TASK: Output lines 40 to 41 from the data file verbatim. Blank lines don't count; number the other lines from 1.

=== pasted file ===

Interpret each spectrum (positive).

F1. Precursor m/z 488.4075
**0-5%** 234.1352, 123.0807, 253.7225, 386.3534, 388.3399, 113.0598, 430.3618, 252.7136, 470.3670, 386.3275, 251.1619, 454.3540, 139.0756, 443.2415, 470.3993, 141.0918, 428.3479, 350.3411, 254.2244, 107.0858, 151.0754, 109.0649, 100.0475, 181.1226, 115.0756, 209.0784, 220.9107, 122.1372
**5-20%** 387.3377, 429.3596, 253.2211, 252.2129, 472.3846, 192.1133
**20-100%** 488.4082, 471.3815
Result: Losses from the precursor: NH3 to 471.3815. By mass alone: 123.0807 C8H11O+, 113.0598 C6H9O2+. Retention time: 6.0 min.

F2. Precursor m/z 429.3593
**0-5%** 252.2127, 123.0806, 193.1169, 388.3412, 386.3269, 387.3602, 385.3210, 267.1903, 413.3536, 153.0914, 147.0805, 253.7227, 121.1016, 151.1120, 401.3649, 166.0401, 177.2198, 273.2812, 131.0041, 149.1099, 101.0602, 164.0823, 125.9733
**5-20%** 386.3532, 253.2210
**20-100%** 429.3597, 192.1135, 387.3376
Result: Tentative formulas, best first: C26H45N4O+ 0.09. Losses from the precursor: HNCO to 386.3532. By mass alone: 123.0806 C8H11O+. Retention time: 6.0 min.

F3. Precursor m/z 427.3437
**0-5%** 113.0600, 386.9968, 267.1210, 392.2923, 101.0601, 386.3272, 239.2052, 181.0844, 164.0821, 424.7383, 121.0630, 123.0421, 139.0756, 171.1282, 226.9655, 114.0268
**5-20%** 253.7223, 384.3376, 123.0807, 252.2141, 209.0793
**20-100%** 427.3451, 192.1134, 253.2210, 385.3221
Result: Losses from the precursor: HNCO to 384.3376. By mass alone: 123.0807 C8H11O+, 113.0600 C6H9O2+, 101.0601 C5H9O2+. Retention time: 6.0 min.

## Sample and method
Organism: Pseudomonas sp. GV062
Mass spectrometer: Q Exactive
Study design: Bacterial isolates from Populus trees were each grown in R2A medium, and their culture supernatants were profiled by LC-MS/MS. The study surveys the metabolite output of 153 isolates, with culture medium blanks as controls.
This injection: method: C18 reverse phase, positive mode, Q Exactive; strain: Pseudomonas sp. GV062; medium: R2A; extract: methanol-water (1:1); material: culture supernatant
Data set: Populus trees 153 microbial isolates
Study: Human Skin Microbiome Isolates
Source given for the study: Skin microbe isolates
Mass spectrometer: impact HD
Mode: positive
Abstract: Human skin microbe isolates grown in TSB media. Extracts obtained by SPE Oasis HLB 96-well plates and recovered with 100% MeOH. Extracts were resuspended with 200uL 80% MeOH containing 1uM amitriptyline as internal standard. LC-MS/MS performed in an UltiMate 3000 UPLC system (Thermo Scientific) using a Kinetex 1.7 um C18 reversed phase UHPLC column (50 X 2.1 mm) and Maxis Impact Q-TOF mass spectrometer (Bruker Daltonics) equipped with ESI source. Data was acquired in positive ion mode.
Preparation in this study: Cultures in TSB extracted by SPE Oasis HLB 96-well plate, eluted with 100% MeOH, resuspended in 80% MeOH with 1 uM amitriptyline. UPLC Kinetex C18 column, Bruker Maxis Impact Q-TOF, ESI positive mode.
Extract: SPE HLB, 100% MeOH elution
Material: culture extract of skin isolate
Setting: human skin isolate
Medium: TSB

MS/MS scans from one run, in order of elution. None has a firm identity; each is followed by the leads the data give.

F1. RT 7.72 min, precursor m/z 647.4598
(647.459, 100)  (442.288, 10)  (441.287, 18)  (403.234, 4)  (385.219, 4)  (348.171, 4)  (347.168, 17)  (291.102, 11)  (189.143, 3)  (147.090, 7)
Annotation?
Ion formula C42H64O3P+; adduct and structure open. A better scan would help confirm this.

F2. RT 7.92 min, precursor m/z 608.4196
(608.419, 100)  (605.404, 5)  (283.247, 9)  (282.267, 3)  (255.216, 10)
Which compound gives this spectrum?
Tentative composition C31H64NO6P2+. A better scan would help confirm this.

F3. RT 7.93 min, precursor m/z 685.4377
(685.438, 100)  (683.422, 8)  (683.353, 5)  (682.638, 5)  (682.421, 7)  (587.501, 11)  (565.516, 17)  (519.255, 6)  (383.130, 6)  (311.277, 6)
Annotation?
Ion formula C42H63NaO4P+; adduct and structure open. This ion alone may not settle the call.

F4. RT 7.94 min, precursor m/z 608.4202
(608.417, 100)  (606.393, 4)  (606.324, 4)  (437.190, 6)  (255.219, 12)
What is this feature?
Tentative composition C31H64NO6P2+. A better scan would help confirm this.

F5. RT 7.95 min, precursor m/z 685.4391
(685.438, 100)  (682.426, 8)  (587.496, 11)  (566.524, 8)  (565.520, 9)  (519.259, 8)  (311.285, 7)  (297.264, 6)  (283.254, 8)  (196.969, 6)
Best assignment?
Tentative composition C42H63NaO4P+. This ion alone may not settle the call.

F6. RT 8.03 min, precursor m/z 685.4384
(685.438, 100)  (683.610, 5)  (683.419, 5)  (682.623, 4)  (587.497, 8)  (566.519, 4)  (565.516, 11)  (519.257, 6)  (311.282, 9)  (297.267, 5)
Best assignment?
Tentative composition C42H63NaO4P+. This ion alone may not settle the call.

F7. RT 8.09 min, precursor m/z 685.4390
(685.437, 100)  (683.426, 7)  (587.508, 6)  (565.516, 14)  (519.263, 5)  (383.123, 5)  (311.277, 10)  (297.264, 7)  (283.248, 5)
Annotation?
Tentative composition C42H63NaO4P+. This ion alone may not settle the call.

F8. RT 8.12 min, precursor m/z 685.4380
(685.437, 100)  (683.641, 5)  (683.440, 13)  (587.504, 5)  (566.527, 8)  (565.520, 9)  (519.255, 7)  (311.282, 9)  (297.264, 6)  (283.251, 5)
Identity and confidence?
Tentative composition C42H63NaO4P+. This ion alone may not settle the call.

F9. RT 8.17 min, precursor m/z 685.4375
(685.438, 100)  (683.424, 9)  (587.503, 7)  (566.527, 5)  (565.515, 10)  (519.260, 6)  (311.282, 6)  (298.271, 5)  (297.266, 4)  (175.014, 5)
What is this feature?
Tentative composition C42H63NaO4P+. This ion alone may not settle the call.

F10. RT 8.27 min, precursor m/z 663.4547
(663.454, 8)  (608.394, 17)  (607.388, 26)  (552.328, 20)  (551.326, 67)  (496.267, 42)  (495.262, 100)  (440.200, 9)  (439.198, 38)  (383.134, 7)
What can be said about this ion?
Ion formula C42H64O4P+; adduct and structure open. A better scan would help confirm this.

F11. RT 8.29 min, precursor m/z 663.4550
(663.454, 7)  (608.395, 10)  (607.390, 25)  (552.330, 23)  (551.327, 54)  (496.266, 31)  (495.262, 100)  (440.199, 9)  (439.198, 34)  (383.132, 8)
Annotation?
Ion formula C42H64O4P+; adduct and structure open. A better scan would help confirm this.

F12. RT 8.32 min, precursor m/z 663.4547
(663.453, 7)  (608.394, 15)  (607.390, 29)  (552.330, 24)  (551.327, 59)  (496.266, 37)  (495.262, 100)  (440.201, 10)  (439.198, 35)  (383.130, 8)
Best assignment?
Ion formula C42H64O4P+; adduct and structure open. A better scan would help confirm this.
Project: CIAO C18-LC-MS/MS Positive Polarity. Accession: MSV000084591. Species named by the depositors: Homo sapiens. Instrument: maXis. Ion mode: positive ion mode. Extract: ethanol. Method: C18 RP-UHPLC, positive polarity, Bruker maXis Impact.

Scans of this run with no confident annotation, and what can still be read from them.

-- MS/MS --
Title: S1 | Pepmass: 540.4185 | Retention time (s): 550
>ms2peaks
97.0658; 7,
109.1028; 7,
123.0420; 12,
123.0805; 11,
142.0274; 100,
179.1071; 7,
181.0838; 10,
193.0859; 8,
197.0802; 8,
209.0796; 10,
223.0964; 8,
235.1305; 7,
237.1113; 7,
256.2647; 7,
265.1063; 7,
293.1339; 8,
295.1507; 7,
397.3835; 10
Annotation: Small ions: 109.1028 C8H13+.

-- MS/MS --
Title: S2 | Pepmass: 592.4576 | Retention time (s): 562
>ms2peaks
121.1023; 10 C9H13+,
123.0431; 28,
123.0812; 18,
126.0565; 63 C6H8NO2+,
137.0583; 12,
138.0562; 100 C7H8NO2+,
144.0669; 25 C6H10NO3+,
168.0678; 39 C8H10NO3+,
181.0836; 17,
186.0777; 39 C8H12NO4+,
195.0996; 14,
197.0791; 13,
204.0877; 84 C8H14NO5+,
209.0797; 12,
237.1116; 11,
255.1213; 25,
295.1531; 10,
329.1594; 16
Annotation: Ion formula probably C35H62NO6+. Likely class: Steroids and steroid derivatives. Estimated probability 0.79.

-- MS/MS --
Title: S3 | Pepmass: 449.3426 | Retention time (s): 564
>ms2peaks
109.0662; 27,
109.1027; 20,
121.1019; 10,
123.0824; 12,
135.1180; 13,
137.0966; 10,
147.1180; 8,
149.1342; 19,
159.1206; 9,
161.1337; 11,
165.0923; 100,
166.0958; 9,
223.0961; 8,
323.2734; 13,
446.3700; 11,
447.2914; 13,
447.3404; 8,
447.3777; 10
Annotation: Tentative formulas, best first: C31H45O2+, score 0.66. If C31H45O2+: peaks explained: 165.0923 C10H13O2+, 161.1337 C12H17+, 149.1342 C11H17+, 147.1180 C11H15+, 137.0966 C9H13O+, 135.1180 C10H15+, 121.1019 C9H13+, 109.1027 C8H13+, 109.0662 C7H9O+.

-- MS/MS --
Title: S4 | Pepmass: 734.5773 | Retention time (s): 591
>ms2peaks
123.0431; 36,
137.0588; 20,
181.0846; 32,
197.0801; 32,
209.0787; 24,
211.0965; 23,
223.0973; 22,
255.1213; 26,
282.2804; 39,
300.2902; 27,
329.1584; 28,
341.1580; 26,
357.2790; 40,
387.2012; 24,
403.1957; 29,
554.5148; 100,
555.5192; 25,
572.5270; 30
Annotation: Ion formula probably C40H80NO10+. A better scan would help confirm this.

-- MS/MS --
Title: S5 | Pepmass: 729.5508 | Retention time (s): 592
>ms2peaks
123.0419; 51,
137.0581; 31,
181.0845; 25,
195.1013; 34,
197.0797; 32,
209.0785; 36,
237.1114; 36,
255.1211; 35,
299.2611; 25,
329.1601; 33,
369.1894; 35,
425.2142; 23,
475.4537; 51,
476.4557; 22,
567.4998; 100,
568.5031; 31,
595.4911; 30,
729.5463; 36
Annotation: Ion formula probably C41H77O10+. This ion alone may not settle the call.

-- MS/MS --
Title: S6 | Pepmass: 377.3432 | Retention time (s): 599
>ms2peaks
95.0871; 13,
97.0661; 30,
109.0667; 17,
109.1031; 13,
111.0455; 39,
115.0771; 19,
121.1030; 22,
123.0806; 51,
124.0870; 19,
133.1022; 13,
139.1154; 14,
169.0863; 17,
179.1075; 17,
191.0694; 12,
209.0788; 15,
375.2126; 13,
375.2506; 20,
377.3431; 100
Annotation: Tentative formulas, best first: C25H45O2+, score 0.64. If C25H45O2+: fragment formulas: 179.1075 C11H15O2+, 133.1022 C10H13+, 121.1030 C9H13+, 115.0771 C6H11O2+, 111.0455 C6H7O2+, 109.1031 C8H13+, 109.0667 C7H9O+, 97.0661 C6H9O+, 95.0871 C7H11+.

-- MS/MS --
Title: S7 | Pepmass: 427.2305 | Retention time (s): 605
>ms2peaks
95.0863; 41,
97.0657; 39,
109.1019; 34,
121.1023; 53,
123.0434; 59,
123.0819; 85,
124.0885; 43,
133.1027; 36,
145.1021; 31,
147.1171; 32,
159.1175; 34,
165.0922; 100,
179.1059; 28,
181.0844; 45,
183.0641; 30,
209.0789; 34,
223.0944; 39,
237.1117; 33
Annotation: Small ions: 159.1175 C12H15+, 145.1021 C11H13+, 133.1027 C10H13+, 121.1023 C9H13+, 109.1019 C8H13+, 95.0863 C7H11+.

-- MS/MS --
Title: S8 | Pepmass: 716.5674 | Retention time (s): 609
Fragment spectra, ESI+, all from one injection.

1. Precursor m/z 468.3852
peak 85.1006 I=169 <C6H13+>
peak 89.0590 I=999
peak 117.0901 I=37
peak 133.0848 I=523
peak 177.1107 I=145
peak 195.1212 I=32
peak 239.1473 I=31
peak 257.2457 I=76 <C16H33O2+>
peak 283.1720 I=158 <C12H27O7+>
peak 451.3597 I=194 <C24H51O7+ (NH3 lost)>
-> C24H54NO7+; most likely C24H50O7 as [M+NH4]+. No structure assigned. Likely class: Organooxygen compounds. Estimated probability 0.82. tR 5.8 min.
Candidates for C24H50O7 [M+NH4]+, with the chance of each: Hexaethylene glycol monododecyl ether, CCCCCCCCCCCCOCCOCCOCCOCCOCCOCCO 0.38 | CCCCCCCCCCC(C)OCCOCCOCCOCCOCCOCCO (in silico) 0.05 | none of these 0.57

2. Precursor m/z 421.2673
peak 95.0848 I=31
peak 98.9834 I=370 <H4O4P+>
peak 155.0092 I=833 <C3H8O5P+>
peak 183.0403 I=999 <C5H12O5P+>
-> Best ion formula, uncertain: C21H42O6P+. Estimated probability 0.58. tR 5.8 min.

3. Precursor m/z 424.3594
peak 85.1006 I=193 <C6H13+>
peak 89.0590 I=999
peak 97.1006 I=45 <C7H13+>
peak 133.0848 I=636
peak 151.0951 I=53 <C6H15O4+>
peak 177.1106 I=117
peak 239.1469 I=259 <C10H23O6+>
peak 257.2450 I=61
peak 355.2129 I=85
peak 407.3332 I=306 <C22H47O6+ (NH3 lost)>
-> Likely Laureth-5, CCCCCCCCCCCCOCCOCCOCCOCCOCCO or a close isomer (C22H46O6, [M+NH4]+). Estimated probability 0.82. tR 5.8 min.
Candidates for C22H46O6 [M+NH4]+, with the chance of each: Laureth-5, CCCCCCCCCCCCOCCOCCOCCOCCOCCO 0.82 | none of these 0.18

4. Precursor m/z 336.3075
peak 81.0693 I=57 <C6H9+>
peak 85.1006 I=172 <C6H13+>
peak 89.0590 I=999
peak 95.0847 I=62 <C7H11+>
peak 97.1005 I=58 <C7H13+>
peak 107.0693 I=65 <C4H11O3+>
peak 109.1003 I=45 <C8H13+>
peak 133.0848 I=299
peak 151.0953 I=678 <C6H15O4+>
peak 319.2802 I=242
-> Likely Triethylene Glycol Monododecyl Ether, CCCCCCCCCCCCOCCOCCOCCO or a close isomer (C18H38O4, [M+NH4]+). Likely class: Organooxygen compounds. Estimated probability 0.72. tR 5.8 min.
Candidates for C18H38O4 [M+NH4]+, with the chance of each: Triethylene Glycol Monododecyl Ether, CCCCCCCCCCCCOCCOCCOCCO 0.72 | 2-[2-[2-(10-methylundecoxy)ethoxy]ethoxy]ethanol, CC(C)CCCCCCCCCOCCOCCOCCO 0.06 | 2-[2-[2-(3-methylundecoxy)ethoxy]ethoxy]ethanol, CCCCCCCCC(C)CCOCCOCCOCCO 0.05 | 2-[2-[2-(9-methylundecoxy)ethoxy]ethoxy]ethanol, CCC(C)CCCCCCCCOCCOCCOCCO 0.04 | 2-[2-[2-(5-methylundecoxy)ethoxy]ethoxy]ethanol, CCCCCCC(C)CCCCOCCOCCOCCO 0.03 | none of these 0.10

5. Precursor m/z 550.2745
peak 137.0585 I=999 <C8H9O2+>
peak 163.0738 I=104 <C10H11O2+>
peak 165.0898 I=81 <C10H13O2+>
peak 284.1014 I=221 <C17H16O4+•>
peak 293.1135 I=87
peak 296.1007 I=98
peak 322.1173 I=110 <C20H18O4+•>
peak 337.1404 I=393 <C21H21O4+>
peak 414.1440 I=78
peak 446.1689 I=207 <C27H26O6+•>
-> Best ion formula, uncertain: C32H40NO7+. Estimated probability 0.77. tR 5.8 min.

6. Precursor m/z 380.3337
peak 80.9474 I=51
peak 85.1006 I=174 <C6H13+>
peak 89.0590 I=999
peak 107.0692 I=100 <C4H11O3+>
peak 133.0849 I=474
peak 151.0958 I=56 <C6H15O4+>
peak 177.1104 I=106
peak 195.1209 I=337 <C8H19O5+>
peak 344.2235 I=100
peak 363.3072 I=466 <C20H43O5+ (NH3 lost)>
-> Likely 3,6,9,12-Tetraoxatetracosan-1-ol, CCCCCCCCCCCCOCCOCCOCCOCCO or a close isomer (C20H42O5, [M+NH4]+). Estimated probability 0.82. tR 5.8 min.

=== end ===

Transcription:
Which compound gives this spectrum?
Tentative composition C31H64NO6P2+. A better scan would help confirm this.